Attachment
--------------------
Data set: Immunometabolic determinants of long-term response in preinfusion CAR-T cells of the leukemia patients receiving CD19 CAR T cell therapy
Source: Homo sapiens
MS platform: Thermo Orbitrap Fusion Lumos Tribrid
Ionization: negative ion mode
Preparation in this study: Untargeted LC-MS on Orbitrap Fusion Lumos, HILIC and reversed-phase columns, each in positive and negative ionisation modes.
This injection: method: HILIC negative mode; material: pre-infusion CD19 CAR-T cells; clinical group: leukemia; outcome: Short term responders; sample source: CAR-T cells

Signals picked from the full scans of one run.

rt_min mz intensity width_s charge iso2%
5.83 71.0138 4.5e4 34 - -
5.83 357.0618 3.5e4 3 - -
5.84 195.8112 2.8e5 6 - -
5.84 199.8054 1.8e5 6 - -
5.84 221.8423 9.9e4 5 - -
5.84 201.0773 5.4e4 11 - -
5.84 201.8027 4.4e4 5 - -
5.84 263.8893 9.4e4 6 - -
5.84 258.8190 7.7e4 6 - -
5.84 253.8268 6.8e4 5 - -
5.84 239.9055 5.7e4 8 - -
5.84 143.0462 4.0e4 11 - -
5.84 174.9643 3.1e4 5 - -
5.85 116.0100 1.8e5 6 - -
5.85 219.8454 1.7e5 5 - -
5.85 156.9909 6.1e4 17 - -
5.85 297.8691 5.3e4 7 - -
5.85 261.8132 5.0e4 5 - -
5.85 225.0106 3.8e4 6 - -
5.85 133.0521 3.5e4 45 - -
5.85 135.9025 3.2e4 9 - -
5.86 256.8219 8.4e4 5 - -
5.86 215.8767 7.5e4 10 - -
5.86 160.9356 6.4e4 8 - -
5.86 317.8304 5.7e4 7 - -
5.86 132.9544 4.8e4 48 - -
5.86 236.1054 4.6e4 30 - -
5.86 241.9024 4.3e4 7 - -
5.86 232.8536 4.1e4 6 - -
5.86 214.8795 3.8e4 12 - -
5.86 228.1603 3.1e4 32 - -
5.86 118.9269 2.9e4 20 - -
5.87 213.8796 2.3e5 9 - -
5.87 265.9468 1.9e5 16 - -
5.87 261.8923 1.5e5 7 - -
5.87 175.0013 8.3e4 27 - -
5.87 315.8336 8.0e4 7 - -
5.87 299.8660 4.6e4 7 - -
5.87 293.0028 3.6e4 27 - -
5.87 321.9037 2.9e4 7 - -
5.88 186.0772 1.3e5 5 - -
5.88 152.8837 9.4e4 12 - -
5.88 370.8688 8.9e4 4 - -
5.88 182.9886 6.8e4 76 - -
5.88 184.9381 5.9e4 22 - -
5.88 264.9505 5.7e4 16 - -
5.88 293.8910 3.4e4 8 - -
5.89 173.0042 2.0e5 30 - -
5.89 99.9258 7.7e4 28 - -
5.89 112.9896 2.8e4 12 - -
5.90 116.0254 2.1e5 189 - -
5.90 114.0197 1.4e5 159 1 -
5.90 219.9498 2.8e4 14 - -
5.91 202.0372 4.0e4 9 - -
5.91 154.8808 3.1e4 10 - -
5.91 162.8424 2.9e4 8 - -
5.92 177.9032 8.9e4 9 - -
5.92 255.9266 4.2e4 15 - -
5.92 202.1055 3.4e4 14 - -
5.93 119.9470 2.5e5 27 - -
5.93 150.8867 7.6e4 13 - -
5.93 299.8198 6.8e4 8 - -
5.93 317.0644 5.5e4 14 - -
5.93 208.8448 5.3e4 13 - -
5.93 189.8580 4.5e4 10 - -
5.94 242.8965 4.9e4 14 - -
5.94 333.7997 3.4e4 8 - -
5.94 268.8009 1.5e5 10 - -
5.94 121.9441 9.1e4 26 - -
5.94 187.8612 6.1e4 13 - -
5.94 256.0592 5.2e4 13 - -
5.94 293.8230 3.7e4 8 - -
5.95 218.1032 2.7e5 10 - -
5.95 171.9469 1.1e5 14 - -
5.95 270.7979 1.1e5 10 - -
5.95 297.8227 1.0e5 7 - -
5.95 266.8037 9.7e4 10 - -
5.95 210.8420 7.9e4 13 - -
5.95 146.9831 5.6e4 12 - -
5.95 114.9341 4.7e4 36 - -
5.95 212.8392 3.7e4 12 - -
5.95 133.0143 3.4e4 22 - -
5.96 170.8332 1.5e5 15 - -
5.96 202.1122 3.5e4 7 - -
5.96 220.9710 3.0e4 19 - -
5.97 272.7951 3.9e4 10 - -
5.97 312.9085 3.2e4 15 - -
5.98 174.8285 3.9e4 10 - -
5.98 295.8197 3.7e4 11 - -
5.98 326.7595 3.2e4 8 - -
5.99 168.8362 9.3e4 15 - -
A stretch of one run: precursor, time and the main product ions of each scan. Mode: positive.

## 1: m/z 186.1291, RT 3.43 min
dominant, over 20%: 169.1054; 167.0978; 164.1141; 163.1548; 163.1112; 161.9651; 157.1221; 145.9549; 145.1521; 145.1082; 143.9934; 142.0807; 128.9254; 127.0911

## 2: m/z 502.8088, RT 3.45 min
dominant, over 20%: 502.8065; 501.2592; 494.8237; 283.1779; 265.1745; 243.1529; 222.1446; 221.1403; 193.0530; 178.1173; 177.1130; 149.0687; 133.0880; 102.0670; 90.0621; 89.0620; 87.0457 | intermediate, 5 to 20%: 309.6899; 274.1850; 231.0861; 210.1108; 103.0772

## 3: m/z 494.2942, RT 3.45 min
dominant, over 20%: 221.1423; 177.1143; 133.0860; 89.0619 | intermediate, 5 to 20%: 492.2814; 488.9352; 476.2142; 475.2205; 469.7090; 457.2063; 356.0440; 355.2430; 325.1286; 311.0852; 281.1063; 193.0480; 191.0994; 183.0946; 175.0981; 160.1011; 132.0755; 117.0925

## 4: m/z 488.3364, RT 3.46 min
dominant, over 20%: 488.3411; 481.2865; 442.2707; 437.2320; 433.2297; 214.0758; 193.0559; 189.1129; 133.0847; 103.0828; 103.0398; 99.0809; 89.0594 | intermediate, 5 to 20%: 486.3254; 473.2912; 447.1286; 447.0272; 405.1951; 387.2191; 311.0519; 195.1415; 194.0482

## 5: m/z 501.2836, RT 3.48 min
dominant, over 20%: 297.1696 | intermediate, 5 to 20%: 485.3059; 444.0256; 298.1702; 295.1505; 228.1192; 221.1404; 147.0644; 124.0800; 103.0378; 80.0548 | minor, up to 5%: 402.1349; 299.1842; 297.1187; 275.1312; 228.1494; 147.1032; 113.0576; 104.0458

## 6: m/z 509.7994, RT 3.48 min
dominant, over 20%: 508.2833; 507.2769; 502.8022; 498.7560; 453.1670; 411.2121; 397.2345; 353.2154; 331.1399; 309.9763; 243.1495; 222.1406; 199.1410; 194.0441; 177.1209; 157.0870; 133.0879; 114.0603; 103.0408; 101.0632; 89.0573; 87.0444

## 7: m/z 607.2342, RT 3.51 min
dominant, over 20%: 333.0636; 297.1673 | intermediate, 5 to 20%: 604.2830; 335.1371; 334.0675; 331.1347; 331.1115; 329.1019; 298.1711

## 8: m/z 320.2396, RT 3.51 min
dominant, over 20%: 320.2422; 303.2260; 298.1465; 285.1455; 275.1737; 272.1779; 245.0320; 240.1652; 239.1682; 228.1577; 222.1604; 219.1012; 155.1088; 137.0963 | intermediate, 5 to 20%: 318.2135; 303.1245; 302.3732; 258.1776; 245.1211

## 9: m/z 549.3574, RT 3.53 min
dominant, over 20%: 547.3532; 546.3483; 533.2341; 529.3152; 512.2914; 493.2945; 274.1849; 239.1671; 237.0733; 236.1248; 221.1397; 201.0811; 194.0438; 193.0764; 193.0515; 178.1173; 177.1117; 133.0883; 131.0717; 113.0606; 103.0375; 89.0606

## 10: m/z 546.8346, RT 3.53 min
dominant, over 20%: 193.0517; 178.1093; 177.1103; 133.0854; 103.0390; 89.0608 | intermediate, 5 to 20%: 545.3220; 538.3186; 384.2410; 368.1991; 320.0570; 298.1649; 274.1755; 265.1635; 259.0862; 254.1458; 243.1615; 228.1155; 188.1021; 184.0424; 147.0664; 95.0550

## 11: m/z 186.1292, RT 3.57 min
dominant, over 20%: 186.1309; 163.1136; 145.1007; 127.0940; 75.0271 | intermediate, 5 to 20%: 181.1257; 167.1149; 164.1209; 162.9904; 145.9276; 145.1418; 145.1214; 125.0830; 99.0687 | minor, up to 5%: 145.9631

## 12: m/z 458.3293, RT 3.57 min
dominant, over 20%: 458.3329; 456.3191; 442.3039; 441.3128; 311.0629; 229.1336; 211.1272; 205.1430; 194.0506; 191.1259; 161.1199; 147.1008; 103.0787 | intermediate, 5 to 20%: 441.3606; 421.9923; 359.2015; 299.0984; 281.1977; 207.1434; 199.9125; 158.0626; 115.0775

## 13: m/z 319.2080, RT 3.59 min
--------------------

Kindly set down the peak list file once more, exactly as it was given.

Data set: Immunometabolic determinants of long-term response in preinfusion CAR-T cells of the leukemia patients receiving CD19 CAR T cell therapy
Source: Homo sapiens
MS platform: Thermo Orbitrap Fusion Lumos Tribrid
Ionization: negative ion mode
Preparation in this study: Untargeted LC-MS on Orbitrap Fusion Lumos, HILIC and reversed-phase columns, each in positive and negative ionisation modes.
This injection: method: HILIC negative mode; material: pre-infusion CD19 CAR-T cells; clinical group: leukemia; outcome: Short term responders; sample source: CAR-T cells

Signals picked from the full scans of one run.

rt_min mz intensity width_s charge iso2%
5.83 71.0138 4.5e4 34 - -
5.83 357.0618 3.5e4 3 - -
5.84 195.8112 2.8e5 6 - -
5.84 199.8054 1.8e5 6 - -
5.84 221.8423 9.9e4 5 - -
5.84 201.0773 5.4e4 11 - -
5.84 201.8027 4.4e4 5 - -
5.84 263.8893 9.4e4 6 - -
5.84 258.8190 7.7e4 6 - -
5.84 253.8268 6.8e4 5 - -
5.84 239.9055 5.7e4 8 - -
5.84 143.0462 4.0e4 11 - -
5.84 174.9643 3.1e4 5 - -
5.85 116.0100 1.8e5 6 - -
5.85 219.8454 1.7e5 5 - -
5.85 156.9909 6.1e4 17 - -
5.85 297.8691 5.3e4 7 - -
5.85 261.8132 5.0e4 5 - -
5.85 225.0106 3.8e4 6 - -
5.85 133.0521 3.5e4 45 - -
5.85 135.9025 3.2e4 9 - -
5.86 256.8219 8.4e4 5 - -
5.86 215.8767 7.5e4 10 - -
5.86 160.9356 6.4e4 8 - -
5.86 317.8304 5.7e4 7 - -
5.86 132.9544 4.8e4 48 - -
5.86 236.1054 4.6e4 30 - -
5.86 241.9024 4.3e4 7 - -
5.86 232.8536 4.1e4 6 - -
5.86 214.8795 3.8e4 12 - -
5.86 228.1603 3.1e4 32 - -
5.86 118.9269 2.9e4 20 - -
5.87 213.8796 2.3e5 9 - -
5.87 265.9468 1.9e5 16 - -
5.87 261.8923 1.5e5 7 - -
5.87 175.0013 8.3e4 27 - -
5.87 315.8336 8.0e4 7 - -
5.87 299.8660 4.6e4 7 - -
5.87 293.0028 3.6e4 27 - -
5.87 321.9037 2.9e4 7 - -
5.88 186.0772 1.3e5 5 - -
5.88 152.8837 9.4e4 12 - -
5.88 370.8688 8.9e4 4 - -
5.88 182.9886 6.8e4 76 - -
5.88 184.9381 5.9e4 22 - -
5.88 264.9505 5.7e4 16 - -
5.88 293.8910 3.4e4 8 - -
5.89 173.0042 2.0e5 30 - -
5.89 99.9258 7.7e4 28 - -
5.89 112.9896 2.8e4 12 - -
5.90 116.0254 2.1e5 189 - -
5.90 114.0197 1.4e5 159 1 -
5.90 219.9498 2.8e4 14 - -
5.91 202.0372 4.0e4 9 - -
5.91 154.8808 3.1e4 10 - -
5.91 162.8424 2.9e4 8 - -
5.92 177.9032 8.9e4 9 - -
5.92 255.9266 4.2e4 15 - -
5.92 202.1055 3.4e4 14 - -
5.93 119.9470 2.5e5 27 - -
5.93 150.8867 7.6e4 13 - -
5.93 299.8198 6.8e4 8 - -
5.93 317.0644 5.5e4 14 - -
5.93 208.8448 5.3e4 13 - -
5.93 189.8580 4.5e4 10 - -
5.94 242.8965 4.9e4 14 - -
5.94 333.7997 3.4e4 8 - -
5.94 268.8009 1.5e5 10 - -
5.94 121.9441 9.1e4 26 - -
5.94 187.8612 6.1e4 13 - -
5.94 256.0592 5.2e4 13 - -
5.94 293.8230 3.7e4 8 - -
5.95 218.1032 2.7e5 10 - -
5.95 171.9469 1.1e5 14 - -
5.95 270.7979 1.1e5 10 - -
5.95 297.8227 1.0e5 7 - -
5.95 266.8037 9.7e4 10 - -
5.95 210.8420 7.9e4 13 - -
5.95 146.9831 5.6e4 12 - -
5.95 114.9341 4.7e4 36 - -
5.95 212.8392 3.7e4 12 - -
5.95 133.0143 3.4e4 22 - -
5.96 170.8332 1.5e5 15 - -
5.96 202.1122 3.5e4 7 - -
5.96 220.9710 3.0e4 19 - -
5.97 272.7951 3.9e4 10 - -
5.97 312.9085 3.2e4 15 - -
5.98 174.8285 3.9e4 10 - -
5.98 295.8197 3.7e4 11 - -
5.98 326.7595 3.2e4 8 - -
5.99 168.8362 9.3e4 15 - -
A stretch of one run: precursor, time and the main product ions of each scan. Mode: positive.

## 1: m/z 186.1291, RT 3.43 min
dominant, over 20%: 169.1054; 167.0978; 164.1141; 163.1548; 163.1112; 161.9651; 157.1221; 145.9549; 145.1521; 145.1082; 143.9934; 142.0807; 128.9254; 127.0911

## 2: m/z 502.8088, RT 3.45 min
dominant, over 20%: 502.8065; 501.2592; 494.8237; 283.1779; 265.1745; 243.1529; 222.1446; 221.1403; 193.0530; 178.1173; 177.1130; 149.0687; 133.0880; 102.0670; 90.0621; 89.0620; 87.0457 | intermediate, 5 to 20%: 309.6899; 274.1850; 231.0861; 210.1108; 103.0772

## 3: m/z 494.2942, RT 3.45 min
dominant, over 20%: 221.1423; 177.1143; 133.0860; 89.0619 | intermediate, 5 to 20%: 492.2814; 488.9352; 476.2142; 475.2205; 469.7090; 457.2063; 356.0440; 355.2430; 325.1286; 311.0852; 281.1063; 193.0480; 191.0994; 183.0946; 175.0981; 160.1011; 132.0755; 117.0925

## 4: m/z 488.3364, RT 3.46 min
dominant, over 20%: 488.3411; 481.2865; 442.2707; 437.2320; 433.2297; 214.0758; 193.0559; 189.1129; 133.0847; 103.0828; 103.0398; 99.0809; 89.0594 | intermediate, 5 to 20%: 486.3254; 473.2912; 447.1286; 447.0272; 405.1951; 387.2191; 311.0519; 195.1415; 194.0482

## 5: m/z 501.2836, RT 3.48 min
dominant, over 20%: 297.1696 | intermediate, 5 to 20%: 485.3059; 444.0256; 298.1702; 295.1505; 228.1192; 221.1404; 147.0644; 124.0800; 103.0378; 80.0548 | minor, up to 5%: 402.1349; 299.1842; 297.1187; 275.1312; 228.1494; 147.1032; 113.0576; 104.0458

## 6: m/z 509.7994, RT 3.48 min
dominant, over 20%: 508.2833; 507.2769; 502.8022; 498.7560; 453.1670; 411.2121; 397.2345; 353.2154; 331.1399; 309.9763; 243.1495; 222.1406; 199.1410; 194.0441; 177.1209; 157.0870; 133.0879; 114.0603; 103.0408; 101.0632; 89.0573; 87.0444

## 7: m/z 607.2342, RT 3.51 min
dominant, over 20%: 333.0636; 297.1673 | intermediate, 5 to 20%: 604.2830; 335.1371; 334.0675; 331.1347; 331.1115; 329.1019; 298.1711

## 8: m/z 320.2396, RT 3.51 min
dominant, over 20%: 320.2422; 303.2260; 298.1465; 285.1455; 275.1737; 272.1779; 245.0320; 240.1652; 239.1682; 228.1577; 222.1604; 219.1012; 155.1088; 137.0963 | intermediate, 5 to 20%: 318.2135; 303.1245; 302.3732; 258.1776; 245.1211

## 9: m/z 549.3574, RT 3.53 min
dominant, over 20%: 547.3532; 546.3483; 533.2341; 529.3152; 512.2914; 493.2945; 274.1849; 239.1671; 237.0733; 236.1248; 221.1397; 201.0811; 194.0438; 193.0764; 193.0515; 178.1173; 177.1117; 133.0883; 131.0717; 113.0606; 103.0375; 89.0606

## 10: m/z 546.8346, RT 3.53 min
dominant, over 20%: 193.0517; 178.1093; 177.1103; 133.0854; 103.0390; 89.0608 | intermediate, 5 to 20%: 545.3220; 538.3186; 384.2410; 368.1991; 320.0570; 298.1649; 274.1755; 265.1635; 259.0862; 254.1458; 243.1615; 228.1155; 188.1021; 184.0424; 147.0664; 95.0550

## 11: m/z 186.1292, RT 3.57 min
dominant, over 20%: 186.1309; 163.1136; 145.1007; 127.0940; 75.0271 | intermediate, 5 to 20%: 181.1257; 167.1149; 164.1209; 162.9904; 145.9276; 145.1418; 145.1214; 125.0830; 99.0687 | minor, up to 5%: 145.9631

## 12: m/z 458.3293, RT 3.57 min
dominant, over 20%: 458.3329; 456.3191; 442.3039; 441.3128; 311.0629; 229.1336; 211.1272; 205.1430; 194.0506; 191.1259; 161.1199; 147.1008; 103.0787 | intermediate, 5 to 20%: 441.3606; 421.9923; 359.2015; 299.0984; 281.1977; 207.1434; 199.9125; 158.0626; 115.0775

## 13: m/z 319.2080, RT 3.59 min